[20] Ḥāshiyat al-ʿAdawī ʿalā Sharḥ Mukhtaṣar Khalīl li al-Kharashī (2: 102); Ḥāshiyat al-ʿAdawī ʿalā Kifāyat al-Ṭālib al-Rabbānī (1: 515); Minaḥ al-Jalīl (1: 464). Also see al-Fawākih al-Dawānī (1: 275, 383), Bulghat al-Sālik (1: 528).

[21] Faḍāʾil al-Awqāt (p. 402).

[22] Masāʾil al-Imam Aḥmad wa Isḥāq Ibn Rāhwayh (2: 376).

[23] Bayān al-Wahm wa al-Īhām (5: 355).

[24] Ibid.

[25] Naṣb al-Rāyah (2: 208); Mirqāt al-Mafātīḥ (3: 107).

[26] Tārīkh Ibn Maʿīn (4: 135, 272). It is worth noting that some scholars like Imam Abū Ḥātim (d. 277/890) and Abū Zurʿah (d. 264/878) do not regard him trustworthy, as narrated in al-Jarḥ wa al-Taʿdīl (2: 471) and highlighted in al-Badr al-Munīr (5: 72). Nevertheless, Imam Yaḥyā ibn Maʿīn (d. 233/848), Imam Ibn al-Qaṭṭān (d. 628/1231), Ḥāfiẓ Zaylaʿī (d. 762/1360) and others regard him as trustworthy. Similarly, Imam Ibn Ḥibbān (d. 354/965) regards him as trustworthy in al-Thiqāt (6: 130). Imam Ibn ʿAdī (d. 365/976) appears to be inclined towards this in al-Kāmil (2: 309) particularly in relation to this transmission. Imam Abū ʿAlī al-Ṭūsī (d. 312/924-5) regards him as a good ḥadīth authority. Based on these statements, Ḥāfiẓ Ibn Ḥajar (d. 852/1449) describes him as maqbūl (acceptable). For further details, see Tahdhīb al-Kamāl (4: 412), Mīzān al-Iʿtidāl (1: 373), Tahdhīb al-Tahdhīb (2: 30), Taqrīb al-Tahdhīb (p. 134).

[27] Mīzān al-Iʿtidāl (3: 86); al-Jarḥ wa al-Taʿdīl (6: 314); Tahdhīb al-Kamāl (20: 206); Tahdhīb al-Tahdhīb (7: 244). Ḥāfiẓ Dhahabī (d. 748/1348), Ḥāfiẓ Mizzi (d. 742/1341), Ḥāfiẓ Ibn Ḥajar (d. 852/1449) and others have indicated that ʿUqbah ibn ʿAbd Allah al-Rifāʿī is the same person, highlighting the error of Imam Ibn Abī Ḥātim (d. 327/938) and Imam Bukhāri (d. 256/870) who have treated them as two different people in al-Jarḥ wa al-Taʿdīl (6: 314) and al-Tārīkh al-Kabīr (6: 441) respectively.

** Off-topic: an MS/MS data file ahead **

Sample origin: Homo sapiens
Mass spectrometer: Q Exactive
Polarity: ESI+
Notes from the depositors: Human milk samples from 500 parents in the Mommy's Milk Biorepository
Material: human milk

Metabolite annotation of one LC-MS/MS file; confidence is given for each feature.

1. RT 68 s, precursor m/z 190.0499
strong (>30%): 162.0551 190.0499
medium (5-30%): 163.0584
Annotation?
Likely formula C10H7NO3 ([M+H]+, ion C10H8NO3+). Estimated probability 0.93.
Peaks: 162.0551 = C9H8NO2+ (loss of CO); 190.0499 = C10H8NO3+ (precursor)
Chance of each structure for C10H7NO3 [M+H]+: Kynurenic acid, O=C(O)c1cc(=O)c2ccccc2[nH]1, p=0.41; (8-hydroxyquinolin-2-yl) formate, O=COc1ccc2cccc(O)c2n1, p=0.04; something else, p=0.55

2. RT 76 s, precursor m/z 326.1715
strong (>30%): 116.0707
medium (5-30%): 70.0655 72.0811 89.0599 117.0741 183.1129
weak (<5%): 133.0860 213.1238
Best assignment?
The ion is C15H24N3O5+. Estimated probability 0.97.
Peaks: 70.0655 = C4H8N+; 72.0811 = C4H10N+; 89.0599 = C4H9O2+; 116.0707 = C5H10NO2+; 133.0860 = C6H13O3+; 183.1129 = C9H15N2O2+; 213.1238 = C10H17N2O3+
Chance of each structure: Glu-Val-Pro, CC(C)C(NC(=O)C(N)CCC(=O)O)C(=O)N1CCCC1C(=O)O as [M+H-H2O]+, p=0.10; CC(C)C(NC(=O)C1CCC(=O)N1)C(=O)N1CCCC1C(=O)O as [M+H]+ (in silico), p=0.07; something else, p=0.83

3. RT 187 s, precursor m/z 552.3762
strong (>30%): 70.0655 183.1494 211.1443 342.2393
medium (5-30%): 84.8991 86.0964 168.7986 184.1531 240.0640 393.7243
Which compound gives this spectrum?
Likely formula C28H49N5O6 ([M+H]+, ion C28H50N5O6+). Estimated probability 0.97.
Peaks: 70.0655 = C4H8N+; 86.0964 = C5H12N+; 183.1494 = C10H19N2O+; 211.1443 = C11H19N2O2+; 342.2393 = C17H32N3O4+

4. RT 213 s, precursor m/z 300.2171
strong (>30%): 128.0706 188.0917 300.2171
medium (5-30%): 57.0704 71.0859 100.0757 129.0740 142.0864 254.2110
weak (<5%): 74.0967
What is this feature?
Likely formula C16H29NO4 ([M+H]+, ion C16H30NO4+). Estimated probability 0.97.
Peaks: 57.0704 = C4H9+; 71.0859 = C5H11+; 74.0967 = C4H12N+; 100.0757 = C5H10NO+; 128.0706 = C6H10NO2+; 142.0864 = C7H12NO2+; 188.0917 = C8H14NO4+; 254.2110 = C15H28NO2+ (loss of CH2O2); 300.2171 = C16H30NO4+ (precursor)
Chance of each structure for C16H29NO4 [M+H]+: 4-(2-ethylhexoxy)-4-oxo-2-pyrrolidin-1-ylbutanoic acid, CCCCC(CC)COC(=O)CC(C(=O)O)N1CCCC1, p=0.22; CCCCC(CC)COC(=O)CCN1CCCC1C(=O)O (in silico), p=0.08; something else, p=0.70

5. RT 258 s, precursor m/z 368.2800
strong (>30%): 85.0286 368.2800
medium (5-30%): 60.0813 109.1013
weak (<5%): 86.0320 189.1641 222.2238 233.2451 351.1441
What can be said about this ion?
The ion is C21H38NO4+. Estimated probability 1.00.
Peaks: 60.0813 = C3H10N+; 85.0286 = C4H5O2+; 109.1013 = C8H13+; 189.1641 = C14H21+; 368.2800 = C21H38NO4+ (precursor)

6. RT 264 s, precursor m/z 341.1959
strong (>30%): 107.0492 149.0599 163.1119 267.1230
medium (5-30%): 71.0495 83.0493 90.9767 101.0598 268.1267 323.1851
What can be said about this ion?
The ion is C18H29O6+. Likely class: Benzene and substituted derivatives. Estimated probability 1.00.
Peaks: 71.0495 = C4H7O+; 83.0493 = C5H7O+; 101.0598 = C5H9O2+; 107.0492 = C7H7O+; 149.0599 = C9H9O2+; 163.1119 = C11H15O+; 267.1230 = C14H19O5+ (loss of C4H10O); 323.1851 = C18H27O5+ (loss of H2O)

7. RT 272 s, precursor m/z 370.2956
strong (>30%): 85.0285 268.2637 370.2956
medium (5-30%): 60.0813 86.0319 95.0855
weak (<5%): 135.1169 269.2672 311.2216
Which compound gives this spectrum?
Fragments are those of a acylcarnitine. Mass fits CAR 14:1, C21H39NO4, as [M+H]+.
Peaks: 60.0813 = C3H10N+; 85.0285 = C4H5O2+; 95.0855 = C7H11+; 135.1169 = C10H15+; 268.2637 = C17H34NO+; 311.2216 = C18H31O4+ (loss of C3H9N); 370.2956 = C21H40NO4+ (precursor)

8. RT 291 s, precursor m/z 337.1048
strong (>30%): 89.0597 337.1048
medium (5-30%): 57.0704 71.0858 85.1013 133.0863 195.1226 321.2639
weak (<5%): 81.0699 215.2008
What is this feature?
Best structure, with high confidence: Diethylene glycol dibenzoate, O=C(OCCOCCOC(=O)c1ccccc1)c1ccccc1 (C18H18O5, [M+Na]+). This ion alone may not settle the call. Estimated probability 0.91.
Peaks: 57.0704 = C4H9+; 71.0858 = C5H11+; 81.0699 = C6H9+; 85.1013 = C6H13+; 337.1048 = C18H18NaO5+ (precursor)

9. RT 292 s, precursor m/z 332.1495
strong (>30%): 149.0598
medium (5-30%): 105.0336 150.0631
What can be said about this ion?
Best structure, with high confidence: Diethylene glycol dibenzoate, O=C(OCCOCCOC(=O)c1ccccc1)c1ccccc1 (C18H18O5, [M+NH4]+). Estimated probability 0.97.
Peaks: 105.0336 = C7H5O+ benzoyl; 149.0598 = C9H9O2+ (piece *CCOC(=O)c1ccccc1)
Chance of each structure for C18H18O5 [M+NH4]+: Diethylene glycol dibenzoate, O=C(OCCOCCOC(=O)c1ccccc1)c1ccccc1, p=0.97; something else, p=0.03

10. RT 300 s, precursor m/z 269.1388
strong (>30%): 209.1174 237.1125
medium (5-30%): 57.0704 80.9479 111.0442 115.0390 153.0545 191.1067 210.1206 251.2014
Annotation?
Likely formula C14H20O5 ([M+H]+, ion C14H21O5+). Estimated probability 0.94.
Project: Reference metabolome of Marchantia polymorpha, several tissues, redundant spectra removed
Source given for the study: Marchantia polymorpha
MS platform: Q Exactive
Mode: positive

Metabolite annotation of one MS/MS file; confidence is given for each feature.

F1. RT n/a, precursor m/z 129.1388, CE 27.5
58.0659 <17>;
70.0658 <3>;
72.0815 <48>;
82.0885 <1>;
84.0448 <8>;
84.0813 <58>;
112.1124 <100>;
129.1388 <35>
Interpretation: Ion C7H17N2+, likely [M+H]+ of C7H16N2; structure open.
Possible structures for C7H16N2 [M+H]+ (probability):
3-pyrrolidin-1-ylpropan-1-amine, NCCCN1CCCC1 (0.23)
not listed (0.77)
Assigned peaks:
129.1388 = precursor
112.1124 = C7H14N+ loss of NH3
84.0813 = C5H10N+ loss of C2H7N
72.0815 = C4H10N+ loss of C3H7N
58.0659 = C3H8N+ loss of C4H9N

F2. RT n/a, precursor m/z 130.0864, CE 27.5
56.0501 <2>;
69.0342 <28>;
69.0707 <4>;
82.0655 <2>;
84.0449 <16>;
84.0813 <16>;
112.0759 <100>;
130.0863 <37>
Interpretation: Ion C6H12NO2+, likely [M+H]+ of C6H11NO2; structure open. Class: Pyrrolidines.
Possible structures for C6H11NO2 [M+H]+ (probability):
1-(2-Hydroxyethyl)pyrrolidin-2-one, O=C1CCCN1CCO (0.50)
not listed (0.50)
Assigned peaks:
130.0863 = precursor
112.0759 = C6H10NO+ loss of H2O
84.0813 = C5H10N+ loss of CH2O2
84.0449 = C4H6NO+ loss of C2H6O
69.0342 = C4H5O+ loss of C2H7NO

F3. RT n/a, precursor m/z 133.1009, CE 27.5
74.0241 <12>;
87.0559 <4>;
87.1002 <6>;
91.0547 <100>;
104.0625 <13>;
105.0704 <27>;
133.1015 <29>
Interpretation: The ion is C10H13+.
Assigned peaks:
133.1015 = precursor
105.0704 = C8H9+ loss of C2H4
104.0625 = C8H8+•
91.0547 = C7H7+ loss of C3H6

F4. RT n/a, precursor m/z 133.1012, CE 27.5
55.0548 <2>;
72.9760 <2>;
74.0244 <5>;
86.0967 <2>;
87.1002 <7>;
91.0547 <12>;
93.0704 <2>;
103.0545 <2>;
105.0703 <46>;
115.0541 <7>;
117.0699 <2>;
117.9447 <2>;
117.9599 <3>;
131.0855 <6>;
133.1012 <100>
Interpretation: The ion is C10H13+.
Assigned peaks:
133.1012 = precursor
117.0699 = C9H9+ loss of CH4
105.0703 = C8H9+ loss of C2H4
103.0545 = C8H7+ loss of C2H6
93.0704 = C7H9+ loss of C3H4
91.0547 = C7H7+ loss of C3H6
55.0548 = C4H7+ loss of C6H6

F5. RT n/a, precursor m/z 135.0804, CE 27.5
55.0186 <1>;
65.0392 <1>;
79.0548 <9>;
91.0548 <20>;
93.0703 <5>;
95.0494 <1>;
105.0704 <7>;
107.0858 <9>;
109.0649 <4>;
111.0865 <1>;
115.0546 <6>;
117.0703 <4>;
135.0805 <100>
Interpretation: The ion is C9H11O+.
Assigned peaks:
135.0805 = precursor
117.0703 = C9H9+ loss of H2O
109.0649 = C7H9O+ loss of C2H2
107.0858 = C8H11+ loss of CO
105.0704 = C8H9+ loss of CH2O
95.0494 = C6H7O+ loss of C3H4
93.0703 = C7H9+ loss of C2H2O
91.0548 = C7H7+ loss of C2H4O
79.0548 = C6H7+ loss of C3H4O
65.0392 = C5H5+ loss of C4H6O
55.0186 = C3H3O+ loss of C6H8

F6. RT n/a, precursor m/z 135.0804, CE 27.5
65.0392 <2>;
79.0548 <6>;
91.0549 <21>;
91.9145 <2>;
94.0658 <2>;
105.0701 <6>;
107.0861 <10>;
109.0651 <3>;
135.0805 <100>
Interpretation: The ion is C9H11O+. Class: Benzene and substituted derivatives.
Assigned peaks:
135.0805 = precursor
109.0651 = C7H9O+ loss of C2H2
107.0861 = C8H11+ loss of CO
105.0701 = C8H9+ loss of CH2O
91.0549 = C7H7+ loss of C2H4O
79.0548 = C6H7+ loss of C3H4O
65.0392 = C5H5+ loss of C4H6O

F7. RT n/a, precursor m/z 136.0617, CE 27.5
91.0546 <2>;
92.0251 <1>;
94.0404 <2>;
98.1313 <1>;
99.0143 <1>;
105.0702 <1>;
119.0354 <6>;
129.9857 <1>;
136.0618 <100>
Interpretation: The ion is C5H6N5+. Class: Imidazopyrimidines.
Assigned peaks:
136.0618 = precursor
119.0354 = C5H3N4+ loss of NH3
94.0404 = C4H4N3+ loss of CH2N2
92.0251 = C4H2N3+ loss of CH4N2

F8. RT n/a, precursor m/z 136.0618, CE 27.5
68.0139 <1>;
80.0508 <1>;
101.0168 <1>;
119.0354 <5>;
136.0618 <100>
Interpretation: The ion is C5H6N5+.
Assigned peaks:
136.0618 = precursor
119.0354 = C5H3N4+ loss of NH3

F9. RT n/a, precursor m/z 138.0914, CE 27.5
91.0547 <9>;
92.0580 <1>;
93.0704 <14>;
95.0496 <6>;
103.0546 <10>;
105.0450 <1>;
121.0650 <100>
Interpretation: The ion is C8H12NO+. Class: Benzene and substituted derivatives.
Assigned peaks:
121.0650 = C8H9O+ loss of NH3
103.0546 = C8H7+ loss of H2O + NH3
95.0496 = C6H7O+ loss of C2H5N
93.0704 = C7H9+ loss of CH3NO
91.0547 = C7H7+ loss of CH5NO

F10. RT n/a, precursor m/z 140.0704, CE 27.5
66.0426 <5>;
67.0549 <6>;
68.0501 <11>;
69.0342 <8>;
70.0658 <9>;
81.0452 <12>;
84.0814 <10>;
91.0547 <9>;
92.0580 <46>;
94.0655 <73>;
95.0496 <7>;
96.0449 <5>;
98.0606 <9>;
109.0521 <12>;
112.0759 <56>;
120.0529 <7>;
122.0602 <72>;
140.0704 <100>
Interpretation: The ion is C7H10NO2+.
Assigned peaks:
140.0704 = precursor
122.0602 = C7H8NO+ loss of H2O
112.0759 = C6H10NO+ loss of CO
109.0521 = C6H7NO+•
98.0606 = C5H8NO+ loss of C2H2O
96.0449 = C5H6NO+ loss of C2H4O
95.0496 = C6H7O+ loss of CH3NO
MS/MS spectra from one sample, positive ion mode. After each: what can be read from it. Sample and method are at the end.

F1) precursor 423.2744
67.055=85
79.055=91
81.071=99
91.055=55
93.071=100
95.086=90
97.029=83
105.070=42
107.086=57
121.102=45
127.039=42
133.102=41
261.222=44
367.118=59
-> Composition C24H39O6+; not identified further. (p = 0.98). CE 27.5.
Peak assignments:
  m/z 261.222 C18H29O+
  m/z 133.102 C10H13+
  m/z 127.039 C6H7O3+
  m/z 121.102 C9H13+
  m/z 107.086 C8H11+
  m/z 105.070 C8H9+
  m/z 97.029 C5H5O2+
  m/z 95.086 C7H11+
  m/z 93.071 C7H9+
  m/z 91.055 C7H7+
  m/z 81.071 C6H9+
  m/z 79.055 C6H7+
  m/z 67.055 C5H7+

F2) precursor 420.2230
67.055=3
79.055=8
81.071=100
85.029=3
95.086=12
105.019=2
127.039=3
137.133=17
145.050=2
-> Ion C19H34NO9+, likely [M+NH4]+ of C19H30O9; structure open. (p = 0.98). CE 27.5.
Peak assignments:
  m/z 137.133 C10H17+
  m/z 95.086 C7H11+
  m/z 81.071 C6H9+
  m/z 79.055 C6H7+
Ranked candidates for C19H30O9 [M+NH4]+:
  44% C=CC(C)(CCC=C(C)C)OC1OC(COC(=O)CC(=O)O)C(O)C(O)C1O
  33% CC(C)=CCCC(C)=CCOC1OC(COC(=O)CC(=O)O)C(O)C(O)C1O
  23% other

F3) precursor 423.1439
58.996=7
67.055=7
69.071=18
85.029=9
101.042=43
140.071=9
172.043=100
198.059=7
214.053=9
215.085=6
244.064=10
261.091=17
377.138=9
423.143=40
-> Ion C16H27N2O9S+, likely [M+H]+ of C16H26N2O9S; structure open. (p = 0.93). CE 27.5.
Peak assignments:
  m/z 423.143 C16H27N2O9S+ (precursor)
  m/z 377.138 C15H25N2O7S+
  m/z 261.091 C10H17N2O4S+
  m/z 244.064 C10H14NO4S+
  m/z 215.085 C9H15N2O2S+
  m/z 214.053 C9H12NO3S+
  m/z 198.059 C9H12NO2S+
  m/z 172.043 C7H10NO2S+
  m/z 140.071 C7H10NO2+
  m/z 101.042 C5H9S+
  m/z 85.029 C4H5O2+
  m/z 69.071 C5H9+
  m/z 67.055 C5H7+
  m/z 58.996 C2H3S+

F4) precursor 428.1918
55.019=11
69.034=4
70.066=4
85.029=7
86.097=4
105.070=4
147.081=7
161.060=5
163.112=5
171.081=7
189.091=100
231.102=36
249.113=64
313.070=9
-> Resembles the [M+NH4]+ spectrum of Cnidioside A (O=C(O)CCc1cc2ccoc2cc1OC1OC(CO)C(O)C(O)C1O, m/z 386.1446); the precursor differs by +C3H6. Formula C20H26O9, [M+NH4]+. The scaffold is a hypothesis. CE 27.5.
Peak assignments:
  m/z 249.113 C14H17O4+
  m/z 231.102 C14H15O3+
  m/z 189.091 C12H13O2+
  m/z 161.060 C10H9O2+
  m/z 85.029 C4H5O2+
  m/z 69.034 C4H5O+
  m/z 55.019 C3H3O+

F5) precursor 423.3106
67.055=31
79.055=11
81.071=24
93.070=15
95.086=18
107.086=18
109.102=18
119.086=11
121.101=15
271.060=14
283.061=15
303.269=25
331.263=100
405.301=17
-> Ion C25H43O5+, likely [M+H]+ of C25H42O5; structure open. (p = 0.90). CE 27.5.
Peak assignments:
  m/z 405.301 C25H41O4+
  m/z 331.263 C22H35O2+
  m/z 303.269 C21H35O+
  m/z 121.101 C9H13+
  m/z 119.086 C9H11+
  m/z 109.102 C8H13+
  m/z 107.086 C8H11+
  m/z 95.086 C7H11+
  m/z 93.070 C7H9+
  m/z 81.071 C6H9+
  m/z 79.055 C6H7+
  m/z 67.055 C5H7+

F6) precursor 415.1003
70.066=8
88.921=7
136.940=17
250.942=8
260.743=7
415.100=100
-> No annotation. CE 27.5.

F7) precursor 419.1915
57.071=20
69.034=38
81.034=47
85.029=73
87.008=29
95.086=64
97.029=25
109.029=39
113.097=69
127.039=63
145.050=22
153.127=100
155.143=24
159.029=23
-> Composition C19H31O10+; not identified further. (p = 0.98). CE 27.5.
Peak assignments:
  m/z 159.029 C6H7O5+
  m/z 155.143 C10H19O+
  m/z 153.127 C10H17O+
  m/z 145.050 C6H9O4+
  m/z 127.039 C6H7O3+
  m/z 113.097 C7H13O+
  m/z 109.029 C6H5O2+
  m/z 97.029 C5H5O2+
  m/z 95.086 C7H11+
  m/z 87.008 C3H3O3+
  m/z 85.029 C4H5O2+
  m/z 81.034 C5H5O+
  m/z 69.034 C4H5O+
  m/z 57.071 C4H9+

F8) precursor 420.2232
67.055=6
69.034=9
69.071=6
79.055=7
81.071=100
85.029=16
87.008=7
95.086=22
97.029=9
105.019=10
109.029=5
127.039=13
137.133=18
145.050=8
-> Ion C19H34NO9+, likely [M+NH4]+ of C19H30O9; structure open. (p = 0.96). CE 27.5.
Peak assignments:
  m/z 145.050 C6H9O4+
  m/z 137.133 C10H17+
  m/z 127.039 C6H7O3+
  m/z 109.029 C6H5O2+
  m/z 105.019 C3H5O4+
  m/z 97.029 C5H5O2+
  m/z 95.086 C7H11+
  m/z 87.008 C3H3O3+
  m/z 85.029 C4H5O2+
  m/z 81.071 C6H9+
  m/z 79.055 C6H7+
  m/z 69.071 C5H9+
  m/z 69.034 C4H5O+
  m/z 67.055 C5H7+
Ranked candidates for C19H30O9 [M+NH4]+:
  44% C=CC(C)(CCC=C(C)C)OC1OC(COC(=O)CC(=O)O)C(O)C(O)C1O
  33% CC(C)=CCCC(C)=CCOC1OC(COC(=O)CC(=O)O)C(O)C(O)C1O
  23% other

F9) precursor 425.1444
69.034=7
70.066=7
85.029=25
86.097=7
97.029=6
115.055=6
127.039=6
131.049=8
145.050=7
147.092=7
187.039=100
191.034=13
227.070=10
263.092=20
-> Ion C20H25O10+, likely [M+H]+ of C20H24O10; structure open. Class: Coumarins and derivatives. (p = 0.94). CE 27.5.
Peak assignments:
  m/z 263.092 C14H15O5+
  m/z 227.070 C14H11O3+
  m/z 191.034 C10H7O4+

[28] Al-Kāmil fī Ḍuʿafāʾ al-Rijāl (6: 491). Imam Ibn ʿAdī (d. 365/976) also regards both as the same person.

[29] ʿIlal al-Ḥadīth (5: 274, 365).

[30] There are three additional important points to note here: 

Firstly, the chain of Imam Bayhaqī (d. 458/1066) also includes Walīd ibn Muslim (d. 195/810) who is a trustworthy narrator but famous for frequently committing tadlīs (concealing transmitters). See Tahdhīb al-Kamāl (31: 86), Mīzān al-Iʿtidāl (4: 347) and Taqrīb al-Tahdhīb (p. 547).  However, there is explicit mention in the chain that he transmitted the narration directly from his teacher, and therefore this cannot be used to question the authenticity of the chain.

Secondly, Imam Bayhaqī (d. 458/1066) transmits this addition of the liver in Faḍʾāil al-Awqāt (215) through the chain of Thawāb ibn ʿUtbah (n.d.). However, it is worth noting that Imam Bayhaqī has transmitted the same narration with the same chain in al-Sunan al-Kubrā (6160), as outlined above, and the narration makes no reference to the word liver. Thus, it seems as though that the addition of the word liver in the narration is a typing or transmission error. This is supported by the fact that thereafter Imam Bayhaqī makes reference to the transmission of ʿUqbah (d. 166/782-3) and quotes the specific addition regarding the liver to substantiate his point. This is also supported by the fact that the narrations of Musnad Aḥmad (22984), Sunan al-Dārimī (1641), al-Muʿjam al-Awsaṭ (3065), Sunan al-Dāraquṭnī (1715) and Maʿrifah al-Sunan wa al-Āthār (5: 61) transmit the addition of Thawāb ibn ʿUtbah (n.d.) and it does not mention the liver, as outlined above.

Thirdly, Ḥāfiẓ Ibn Ḥajar (d. 852/1449) mentions in al-Talkhīṣ al-Ḥabīr (4: 264) that he has discussed the liver narration earlier in the book. However, I have been unable to find any reference to this addition earlier in the book (2: 169) where Ḥafiẓ Ibn Ḥajar has discussed the narration of Buraydah (d. 62/681-2) (may Allah be pleased with him). Allah Almighty knows best.